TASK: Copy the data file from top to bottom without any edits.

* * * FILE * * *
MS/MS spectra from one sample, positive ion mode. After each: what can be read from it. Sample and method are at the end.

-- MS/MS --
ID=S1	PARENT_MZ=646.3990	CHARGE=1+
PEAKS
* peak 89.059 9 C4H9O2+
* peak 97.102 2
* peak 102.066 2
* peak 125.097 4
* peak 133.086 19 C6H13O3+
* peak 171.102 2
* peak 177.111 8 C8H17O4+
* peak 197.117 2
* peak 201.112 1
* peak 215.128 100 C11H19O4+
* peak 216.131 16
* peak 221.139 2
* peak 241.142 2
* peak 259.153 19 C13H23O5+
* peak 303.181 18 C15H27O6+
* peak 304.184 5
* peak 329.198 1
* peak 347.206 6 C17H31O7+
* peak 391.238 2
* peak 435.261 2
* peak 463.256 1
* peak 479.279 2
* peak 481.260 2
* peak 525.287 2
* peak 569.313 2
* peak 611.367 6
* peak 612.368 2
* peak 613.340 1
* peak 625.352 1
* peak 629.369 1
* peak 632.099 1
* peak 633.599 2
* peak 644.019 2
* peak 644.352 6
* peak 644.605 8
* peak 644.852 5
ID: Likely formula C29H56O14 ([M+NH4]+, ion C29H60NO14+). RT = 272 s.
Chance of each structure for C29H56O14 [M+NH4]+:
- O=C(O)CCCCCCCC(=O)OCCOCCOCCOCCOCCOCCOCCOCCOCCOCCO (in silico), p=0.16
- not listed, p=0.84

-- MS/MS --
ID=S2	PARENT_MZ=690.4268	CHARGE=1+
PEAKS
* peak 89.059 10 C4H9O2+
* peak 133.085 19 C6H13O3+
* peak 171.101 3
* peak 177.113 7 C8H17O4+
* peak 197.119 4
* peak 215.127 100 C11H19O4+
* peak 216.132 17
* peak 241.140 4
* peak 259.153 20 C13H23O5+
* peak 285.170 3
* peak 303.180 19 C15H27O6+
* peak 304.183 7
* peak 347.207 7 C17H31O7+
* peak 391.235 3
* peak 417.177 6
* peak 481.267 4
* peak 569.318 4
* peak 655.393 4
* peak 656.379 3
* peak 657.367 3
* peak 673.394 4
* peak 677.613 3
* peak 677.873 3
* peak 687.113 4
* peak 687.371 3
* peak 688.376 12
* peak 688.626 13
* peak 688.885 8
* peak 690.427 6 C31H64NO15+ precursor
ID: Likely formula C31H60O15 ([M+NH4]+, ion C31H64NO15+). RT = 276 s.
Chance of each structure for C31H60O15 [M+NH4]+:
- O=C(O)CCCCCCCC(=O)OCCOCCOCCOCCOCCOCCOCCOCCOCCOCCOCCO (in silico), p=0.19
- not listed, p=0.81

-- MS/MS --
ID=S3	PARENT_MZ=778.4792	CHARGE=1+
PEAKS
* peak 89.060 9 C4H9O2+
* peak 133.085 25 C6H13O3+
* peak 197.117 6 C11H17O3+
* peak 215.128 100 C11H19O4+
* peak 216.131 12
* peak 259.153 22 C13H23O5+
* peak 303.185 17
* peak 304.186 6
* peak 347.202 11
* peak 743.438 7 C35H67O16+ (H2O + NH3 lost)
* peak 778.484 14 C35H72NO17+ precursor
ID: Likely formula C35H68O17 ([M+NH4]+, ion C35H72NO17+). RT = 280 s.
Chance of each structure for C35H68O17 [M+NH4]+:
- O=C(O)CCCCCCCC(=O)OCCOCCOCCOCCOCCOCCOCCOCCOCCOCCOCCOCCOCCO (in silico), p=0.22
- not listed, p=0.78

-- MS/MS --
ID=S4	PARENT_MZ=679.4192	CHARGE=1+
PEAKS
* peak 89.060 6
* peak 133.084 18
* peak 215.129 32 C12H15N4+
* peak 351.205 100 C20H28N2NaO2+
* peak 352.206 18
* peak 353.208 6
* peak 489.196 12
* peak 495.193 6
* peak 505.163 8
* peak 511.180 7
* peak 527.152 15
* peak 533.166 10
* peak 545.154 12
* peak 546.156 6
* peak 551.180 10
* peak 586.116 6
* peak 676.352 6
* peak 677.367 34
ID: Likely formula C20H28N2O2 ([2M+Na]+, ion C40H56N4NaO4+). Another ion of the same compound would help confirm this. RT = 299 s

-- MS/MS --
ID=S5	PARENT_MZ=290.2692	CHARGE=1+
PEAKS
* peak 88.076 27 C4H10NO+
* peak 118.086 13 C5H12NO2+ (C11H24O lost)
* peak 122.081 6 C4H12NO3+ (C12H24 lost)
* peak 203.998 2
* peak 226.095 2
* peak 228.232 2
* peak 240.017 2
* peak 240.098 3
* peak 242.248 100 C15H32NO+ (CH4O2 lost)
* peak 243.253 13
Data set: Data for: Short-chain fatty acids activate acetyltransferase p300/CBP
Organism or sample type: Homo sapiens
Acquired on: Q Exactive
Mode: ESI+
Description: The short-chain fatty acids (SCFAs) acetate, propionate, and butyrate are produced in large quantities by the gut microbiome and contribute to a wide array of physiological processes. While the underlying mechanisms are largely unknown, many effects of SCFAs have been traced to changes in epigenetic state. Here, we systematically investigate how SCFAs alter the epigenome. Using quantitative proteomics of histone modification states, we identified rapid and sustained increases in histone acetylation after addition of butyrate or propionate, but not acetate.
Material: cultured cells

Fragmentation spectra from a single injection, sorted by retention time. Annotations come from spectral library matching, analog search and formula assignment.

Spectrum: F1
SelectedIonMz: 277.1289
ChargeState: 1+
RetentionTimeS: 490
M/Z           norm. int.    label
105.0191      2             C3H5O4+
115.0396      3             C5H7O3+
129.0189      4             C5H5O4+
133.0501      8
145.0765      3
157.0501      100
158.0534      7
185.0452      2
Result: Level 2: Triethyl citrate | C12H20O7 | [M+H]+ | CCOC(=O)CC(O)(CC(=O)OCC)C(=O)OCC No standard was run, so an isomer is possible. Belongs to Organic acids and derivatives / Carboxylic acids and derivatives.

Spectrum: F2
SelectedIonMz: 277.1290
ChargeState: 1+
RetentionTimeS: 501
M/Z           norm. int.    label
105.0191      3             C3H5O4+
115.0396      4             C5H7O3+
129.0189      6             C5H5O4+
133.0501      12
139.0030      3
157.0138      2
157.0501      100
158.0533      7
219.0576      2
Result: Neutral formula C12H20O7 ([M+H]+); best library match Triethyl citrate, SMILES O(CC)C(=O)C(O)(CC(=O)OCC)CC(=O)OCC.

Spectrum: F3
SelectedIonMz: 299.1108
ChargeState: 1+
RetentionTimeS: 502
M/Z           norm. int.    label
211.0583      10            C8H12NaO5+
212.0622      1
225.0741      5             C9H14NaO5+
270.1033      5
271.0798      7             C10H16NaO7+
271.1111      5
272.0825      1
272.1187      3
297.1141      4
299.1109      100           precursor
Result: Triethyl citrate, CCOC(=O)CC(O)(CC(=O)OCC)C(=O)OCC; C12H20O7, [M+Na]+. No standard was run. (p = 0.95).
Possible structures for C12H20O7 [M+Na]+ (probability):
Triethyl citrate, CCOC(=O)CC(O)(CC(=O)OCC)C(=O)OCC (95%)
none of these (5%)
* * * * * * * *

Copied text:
MS/MS spectra from one sample, positive ion mode. After each: what can be read from it. Sample and method are at the end.

-- MS/MS --
ID=S1	PARENT_MZ=646.3990	CHARGE=1+
PEAKS
* peak 89.059 9 C4H9O2+
* peak 97.102 2
* peak 102.066 2
* peak 125.097 4
* peak 133.086 19 C6H13O3+
* peak 171.102 2
* peak 177.111 8 C8H17O4+
* peak 197.117 2
* peak 201.112 1
* peak 215.128 100 C11H19O4+
* peak 216.131 16
* peak 221.139 2
* peak 241.142 2
* peak 259.153 19 C13H23O5+
* peak 303.181 18 C15H27O6+
* peak 304.184 5
* peak 329.198 1
* peak 347.206 6 C17H31O7+
* peak 391.238 2
* peak 435.261 2
* peak 463.256 1
* peak 479.279 2
* peak 481.260 2
* peak 525.287 2
* peak 569.313 2
* peak 611.367 6
* peak 612.368 2
* peak 613.340 1
* peak 625.352 1
* peak 629.369 1
* peak 632.099 1
* peak 633.599 2
* peak 644.019 2
* peak 644.352 6
* peak 644.605 8
* peak 644.852 5
ID: Likely formula C29H56O14 ([M+NH4]+, ion C29H60NO14+). RT = 272 s.
Chance of each structure for C29H56O14 [M+NH4]+:
- O=C(O)CCCCCCCC(=O)OCCOCCOCCOCCOCCOCCOCCOCCOCCOCCO (in silico), p=0.16
- not listed, p=0.84

-- MS/MS --
ID=S2	PARENT_MZ=690.4268	CHARGE=1+
PEAKS
* peak 89.059 10 C4H9O2+
* peak 133.085 19 C6H13O3+
* peak 171.101 3
* peak 177.113 7 C8H17O4+
* peak 197.119 4
* peak 215.127 100 C11H19O4+
* peak 216.132 17
* peak 241.140 4
* peak 259.153 20 C13H23O5+
* peak 285.170 3
* peak 303.180 19 C15H27O6+
* peak 304.183 7
* peak 347.207 7 C17H31O7+
* peak 391.235 3
* peak 417.177 6
* peak 481.267 4
* peak 569.318 4
* peak 655.393 4
* peak 656.379 3
* peak 657.367 3
* peak 673.394 4
* peak 677.613 3
* peak 677.873 3
* peak 687.113 4
* peak 687.371 3
* peak 688.376 12
* peak 688.626 13
* peak 688.885 8
* peak 690.427 6 C31H64NO15+ precursor
ID: Likely formula C31H60O15 ([M+NH4]+, ion C31H64NO15+). RT = 276 s.
Chance of each structure for C31H60O15 [M+NH4]+:
- O=C(O)CCCCCCCC(=O)OCCOCCOCCOCCOCCOCCOCCOCCOCCOCCOCCO (in silico), p=0.19
- not listed, p=0.81

-- MS/MS --
ID=S3	PARENT_MZ=778.4792	CHARGE=1+
PEAKS
* peak 89.060 9 C4H9O2+
* peak 133.085 25 C6H13O3+
* peak 197.117 6 C11H17O3+
* peak 215.128 100 C11H19O4+
* peak 216.131 12
* peak 259.153 22 C13H23O5+
* peak 303.185 17
* peak 304.186 6
* peak 347.202 11
* peak 743.438 7 C35H67O16+ (H2O + NH3 lost)
* peak 778.484 14 C35H72NO17+ precursor
ID: Likely formula C35H68O17 ([M+NH4]+, ion C35H72NO17+). RT = 280 s.
Chance of each structure for C35H68O17 [M+NH4]+:
- O=C(O)CCCCCCCC(=O)OCCOCCOCCOCCOCCOCCOCCOCCOCCOCCOCCOCCOCCO (in silico), p=0.22
- not listed, p=0.78

-- MS/MS --
ID=S4	PARENT_MZ=679.4192	CHARGE=1+
PEAKS
* peak 89.060 6
* peak 133.084 18
* peak 215.129 32 C12H15N4+
* peak 351.205 100 C20H28N2NaO2+
* peak 352.206 18
* peak 353.208 6
* peak 489.196 12
* peak 495.193 6
* peak 505.163 8
* peak 511.180 7
* peak 527.152 15
* peak 533.166 10
* peak 545.154 12
* peak 546.156 6
* peak 551.180 10
* peak 586.116 6
* peak 676.352 6
* peak 677.367 34
ID: Likely formula C20H28N2O2 ([2M+Na]+, ion C40H56N4NaO4+). Another ion of the same compound would help confirm this. RT = 299 s

-- MS/MS --
ID=S5	PARENT_MZ=290.2692	CHARGE=1+
PEAKS
* peak 88.076 27 C4H10NO+
* peak 118.086 13 C5H12NO2+ (C11H24O lost)
* peak 122.081 6 C4H12NO3+ (C12H24 lost)
* peak 203.998 2
* peak 226.095 2
* peak 228.232 2
* peak 240.017 2
* peak 240.098 3
* peak 242.248 100 C15H32NO+ (CH4O2 lost)
* peak 243.253 13
Data set: Data for: Short-chain fatty acids activate acetyltransferase p300/CBP
Organism or sample type: Homo sapiens
Acquired on: Q Exactive
Mode: ESI+
Description: The short-chain fatty acids (SCFAs) acetate, propionate, and butyrate are produced in large quantities by the gut microbiome and contribute to a wide array of physiological processes. While the underlying mechanisms are largely unknown, many effects of SCFAs have been traced to changes in epigenetic state. Here, we systematically investigate how SCFAs alter the epigenome. Using quantitative proteomics of histone modification states, we identified rapid and sustained increases in histone acetylation after addition of butyrate or propionate, but not acetate.
Material: cultured cells

Fragmentation spectra from a single injection, sorted by retention time. Annotations come from spectral library matching, analog search and formula assignment.

Spectrum: F1
SelectedIonMz: 277.1289
ChargeState: 1+
RetentionTimeS: 490
M/Z           norm. int.    label
105.0191      2             C3H5O4+
115.0396      3             C5H7O3+
129.0189      4             C5H5O4+
133.0501      8
145.0765      3
157.0501      100
158.0534      7
185.0452      2
Result: Level 2: Triethyl citrate | C12H20O7 | [M+H]+ | CCOC(=O)CC(O)(CC(=O)OCC)C(=O)OCC No standard was run, so an isomer is possible. Belongs to Organic acids and derivatives / Carboxylic acids and derivatives.

Spectrum: F2
SelectedIonMz: 277.1290
ChargeState: 1+
RetentionTimeS: 501
M/Z           norm. int.    label
105.0191      3             C3H5O4+
115.0396      4             C5H7O3+
129.0189      6             C5H5O4+
133.0501      12
139.0030      3
157.0138      2
157.0501      100
158.0533      7
219.0576      2
Result: Neutral formula C12H20O7 ([M+H]+); best library match Triethyl citrate, SMILES O(CC)C(=O)C(O)(CC(=O)OCC)CC(=O)OCC.

Spectrum: F3
SelectedIonMz: 299.1108
ChargeState: 1+
RetentionTimeS: 502
M/Z           norm. int.    label
211.0583      10            C8H12NaO5+
212.0622      1
225.0741      5             C9H14NaO5+
270.1033      5
271.0798      7             C10H16NaO7+
271.1111      5
272.0825      1
272.1187      3
297.1141      4
299.1109      100           precursor
Result: Triethyl citrate, CCOC(=O)CC(O)(CC(=O)OCC)C(=O)OCC; C12H20O7, [M+Na]+. No standard was run. (p = 0.95).
Possible structures for C12H20O7 [M+Na]+ (probability):
Triethyl citrate, CCOC(=O)CC(O)(CC(=O)OCC)C(=O)OCC (95%)
none of these (5%)